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Split Coil P-Bass Pickups

Discussion in 'Pickups & Electronics [BG]' started by iriegnome, Mar 15, 2005.

  1. iriegnome

    iriegnome Bassstar style Supporting Member

    Nov 23, 2001
    Kenosha, WI 53140
    For years I have seen split coils on hundreds of different basses, including several of my own. Here is my question ~ Every so often, The front coil is on the bass end and the back coil is on the treble end. Some, however, have the split reversed. What difference does this make? Can the coils still be tapped? Do the magnets work differently? Is the tone that much different?
  2. JPJ


    Apr 21, 2001
    Chicago, IL
    The photo below illustrates what you're talking about...although from behind a chrome pickup cover! :D You can see just enough of the pickup to get the drift, though. One of the thoughts behind the "reverse P" arrangement is that some guys like the difference in balance you get between the lows and the highs. Is it a significant differenct? I suppose it depends on who you are, what you hear, and what type of music you're playing. But...at least in theory, switching the two pickup pieces could give you more bite and definition in the low-end and warmer, thicker highs. That seems to be one reason why someone would opt for the switch.
  3. MichaelScott


    Jul 27, 2004
    Moorpark CA
    +1 My next bass will have two reversed P's on it.
  4. bassclef112

    bassclef112 Supporting Member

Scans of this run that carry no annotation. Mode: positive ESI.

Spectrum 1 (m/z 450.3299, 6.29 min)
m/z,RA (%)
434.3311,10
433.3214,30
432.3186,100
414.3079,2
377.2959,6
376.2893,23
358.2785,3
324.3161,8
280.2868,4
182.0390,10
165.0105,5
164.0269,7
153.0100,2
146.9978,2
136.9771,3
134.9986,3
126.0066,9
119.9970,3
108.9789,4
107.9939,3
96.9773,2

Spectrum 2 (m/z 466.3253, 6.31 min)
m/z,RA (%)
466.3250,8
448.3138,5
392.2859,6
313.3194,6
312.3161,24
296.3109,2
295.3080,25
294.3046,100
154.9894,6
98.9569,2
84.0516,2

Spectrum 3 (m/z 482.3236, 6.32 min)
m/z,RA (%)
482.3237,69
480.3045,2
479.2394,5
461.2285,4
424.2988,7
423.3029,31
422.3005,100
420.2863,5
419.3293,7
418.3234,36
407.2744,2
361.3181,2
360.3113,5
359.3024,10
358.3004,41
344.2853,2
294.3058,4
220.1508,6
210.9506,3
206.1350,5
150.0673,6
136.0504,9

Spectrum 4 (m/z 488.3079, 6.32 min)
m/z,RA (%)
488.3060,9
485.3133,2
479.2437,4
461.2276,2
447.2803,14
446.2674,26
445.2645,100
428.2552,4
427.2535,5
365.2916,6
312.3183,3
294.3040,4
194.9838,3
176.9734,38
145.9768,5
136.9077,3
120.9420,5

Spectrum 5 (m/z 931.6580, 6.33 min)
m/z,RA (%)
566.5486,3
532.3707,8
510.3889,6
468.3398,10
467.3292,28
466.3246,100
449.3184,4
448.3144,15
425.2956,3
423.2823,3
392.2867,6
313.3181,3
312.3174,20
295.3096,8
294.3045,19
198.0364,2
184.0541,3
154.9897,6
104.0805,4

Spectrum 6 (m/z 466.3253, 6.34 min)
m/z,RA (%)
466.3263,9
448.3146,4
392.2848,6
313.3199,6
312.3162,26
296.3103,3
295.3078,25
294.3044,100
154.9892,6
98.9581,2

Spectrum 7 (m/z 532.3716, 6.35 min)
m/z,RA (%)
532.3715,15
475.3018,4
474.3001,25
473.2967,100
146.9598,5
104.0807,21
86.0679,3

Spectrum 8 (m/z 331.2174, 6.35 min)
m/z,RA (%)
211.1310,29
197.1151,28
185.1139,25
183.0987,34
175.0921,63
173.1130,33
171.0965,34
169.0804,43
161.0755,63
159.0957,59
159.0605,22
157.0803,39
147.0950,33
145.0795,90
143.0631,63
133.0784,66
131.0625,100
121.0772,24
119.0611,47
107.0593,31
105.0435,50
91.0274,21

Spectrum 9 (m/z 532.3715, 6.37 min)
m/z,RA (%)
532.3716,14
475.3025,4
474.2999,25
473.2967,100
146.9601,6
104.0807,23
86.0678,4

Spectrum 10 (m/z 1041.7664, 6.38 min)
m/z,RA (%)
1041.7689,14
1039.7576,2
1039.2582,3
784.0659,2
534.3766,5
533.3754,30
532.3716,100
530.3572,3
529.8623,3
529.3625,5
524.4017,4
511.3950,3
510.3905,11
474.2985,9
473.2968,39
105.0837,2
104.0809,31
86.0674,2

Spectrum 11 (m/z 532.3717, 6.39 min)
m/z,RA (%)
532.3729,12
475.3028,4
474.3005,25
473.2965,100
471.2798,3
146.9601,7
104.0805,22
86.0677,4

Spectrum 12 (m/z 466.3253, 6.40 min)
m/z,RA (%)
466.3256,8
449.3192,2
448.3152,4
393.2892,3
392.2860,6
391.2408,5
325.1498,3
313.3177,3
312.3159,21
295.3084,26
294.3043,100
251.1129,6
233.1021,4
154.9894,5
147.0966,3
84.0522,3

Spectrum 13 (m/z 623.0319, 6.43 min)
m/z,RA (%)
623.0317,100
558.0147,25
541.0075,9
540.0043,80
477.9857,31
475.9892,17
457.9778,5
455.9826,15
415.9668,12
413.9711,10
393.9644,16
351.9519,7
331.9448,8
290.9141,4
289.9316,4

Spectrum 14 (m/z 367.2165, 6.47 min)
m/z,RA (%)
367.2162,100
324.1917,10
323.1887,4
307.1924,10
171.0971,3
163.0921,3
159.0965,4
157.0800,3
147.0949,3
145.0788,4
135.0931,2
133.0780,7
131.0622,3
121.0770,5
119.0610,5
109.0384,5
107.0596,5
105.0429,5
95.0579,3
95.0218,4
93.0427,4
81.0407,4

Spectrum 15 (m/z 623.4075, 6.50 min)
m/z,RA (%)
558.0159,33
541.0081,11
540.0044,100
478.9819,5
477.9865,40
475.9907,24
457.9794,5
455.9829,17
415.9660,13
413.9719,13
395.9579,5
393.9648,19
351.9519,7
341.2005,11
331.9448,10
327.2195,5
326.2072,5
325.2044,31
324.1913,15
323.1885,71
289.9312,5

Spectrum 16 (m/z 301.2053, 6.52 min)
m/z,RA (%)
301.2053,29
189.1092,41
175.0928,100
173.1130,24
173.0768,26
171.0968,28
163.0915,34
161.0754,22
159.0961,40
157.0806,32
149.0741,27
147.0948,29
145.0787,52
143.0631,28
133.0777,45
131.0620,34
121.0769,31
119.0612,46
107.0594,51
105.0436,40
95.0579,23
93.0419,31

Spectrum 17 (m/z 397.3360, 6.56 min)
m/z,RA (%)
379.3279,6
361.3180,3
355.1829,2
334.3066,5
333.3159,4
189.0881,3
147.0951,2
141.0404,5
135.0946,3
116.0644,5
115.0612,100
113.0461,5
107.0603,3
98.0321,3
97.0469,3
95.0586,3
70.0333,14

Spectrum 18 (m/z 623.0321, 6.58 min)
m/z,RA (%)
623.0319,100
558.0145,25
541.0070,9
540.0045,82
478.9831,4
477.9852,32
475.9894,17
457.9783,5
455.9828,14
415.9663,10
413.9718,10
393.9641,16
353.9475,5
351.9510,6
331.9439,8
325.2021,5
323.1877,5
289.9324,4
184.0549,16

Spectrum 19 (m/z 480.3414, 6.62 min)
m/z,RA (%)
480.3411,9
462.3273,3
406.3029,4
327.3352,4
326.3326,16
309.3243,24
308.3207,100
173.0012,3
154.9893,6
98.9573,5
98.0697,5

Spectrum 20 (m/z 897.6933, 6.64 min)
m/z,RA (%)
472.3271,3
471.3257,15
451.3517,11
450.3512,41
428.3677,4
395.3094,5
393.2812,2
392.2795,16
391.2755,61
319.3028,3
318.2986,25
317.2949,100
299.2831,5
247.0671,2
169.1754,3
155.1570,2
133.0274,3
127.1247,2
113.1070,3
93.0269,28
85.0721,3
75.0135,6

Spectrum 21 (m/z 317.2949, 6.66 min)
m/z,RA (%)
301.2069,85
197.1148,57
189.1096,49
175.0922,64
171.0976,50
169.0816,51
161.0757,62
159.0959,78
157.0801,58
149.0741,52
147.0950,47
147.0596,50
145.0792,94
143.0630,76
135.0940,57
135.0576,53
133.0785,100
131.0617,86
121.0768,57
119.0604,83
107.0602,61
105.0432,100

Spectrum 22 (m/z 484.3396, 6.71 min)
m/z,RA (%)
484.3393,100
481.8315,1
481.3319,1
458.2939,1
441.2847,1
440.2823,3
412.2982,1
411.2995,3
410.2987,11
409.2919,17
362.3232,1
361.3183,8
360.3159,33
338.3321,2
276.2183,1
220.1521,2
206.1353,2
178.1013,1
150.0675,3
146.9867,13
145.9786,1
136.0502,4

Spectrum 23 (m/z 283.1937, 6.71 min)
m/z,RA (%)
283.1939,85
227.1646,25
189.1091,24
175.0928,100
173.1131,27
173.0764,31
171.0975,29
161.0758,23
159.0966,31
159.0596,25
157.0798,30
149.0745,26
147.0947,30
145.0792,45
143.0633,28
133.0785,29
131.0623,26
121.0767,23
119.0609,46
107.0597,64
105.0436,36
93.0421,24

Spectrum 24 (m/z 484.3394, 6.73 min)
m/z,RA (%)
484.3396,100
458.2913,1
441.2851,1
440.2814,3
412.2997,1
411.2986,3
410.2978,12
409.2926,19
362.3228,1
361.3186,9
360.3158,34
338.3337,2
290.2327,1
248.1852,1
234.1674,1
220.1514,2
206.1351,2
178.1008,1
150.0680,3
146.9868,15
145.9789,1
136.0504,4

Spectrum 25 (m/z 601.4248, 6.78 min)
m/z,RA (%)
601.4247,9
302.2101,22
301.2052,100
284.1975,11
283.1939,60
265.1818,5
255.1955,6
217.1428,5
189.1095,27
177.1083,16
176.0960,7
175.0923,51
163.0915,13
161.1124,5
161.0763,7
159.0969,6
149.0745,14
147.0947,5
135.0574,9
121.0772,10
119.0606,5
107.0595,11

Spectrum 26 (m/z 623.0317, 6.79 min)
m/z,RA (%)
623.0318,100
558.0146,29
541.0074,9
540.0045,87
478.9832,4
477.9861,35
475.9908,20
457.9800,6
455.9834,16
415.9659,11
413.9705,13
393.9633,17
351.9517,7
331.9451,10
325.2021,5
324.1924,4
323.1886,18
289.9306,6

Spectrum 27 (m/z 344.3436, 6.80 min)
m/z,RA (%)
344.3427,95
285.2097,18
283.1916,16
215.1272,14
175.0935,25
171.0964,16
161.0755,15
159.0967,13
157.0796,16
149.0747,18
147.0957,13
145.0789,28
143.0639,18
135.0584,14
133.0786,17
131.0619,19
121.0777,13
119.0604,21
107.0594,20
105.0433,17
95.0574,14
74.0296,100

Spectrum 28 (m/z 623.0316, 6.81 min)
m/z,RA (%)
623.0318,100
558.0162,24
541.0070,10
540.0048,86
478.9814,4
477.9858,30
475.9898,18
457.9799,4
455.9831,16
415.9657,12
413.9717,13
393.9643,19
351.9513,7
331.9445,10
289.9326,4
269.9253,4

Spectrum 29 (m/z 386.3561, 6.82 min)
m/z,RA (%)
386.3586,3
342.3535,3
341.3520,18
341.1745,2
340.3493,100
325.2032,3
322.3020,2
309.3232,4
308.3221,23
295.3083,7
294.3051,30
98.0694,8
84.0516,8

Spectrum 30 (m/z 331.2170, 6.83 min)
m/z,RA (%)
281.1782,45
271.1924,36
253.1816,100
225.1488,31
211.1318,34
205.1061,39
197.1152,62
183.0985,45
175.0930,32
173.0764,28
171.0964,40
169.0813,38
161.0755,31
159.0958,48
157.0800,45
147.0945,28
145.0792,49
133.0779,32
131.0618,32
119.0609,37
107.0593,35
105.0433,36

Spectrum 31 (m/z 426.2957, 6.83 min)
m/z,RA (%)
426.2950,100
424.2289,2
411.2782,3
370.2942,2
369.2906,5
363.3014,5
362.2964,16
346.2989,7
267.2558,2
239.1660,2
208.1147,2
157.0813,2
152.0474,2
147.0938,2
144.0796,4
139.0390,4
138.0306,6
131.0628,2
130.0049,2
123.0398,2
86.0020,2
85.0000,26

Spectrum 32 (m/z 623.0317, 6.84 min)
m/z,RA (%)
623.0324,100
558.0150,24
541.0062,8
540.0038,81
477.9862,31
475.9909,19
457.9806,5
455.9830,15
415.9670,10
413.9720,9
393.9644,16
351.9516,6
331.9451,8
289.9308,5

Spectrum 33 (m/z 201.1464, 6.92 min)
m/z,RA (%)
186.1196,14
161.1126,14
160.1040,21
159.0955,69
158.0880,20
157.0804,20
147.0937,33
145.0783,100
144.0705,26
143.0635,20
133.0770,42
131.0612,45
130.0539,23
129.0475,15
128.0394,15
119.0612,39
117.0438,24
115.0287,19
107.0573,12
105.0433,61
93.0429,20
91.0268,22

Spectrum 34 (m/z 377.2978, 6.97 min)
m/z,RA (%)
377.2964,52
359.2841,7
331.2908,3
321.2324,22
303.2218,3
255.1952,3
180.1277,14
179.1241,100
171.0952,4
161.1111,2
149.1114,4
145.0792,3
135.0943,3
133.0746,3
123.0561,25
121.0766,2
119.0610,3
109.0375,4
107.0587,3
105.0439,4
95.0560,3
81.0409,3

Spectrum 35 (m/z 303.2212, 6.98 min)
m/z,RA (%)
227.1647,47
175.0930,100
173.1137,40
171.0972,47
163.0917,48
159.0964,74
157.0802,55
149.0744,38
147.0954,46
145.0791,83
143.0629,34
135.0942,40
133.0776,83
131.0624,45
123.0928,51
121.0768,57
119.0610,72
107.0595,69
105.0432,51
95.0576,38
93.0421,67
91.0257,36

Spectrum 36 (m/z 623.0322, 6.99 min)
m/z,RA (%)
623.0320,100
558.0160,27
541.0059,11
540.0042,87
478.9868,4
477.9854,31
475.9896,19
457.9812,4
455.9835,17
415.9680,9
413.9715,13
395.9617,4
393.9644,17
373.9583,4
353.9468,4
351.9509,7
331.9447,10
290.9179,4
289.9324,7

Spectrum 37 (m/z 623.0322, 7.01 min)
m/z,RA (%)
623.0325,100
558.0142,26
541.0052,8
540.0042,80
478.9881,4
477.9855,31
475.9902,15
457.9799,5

Sep 2, 2003
    New York City, NY
    This bass kicks major butt. It's an '82 BC Rich Mockingbird. Besides the reversed DiMarzio P arrangement there's a parallel/series switch for each pickup. I rarely use the boost and varitone - these do it in spades running passive.

  5. ive seen some warwicks with the neck p pickup regular and the bridge p pickup reversed. that would deffinitely make a bigger difference between the two pickups on the lower strings.
  6. The electronics are identical, the only difference is in tone. Personally, I don't like the standard P configuration as the highs are too bright compared to the lows at any given EQ setting - this is a deliberate imbalance that give a P much of its character.

    Check out Spector, they started with a standard P setup on the NS1 but rapidly moved to a reverse P on the NS2 and have never gone back. In many ways the reverse setup partially compensates for the difference in string tension encountered from the lower tension E to the higher tension G and thus balances the tone.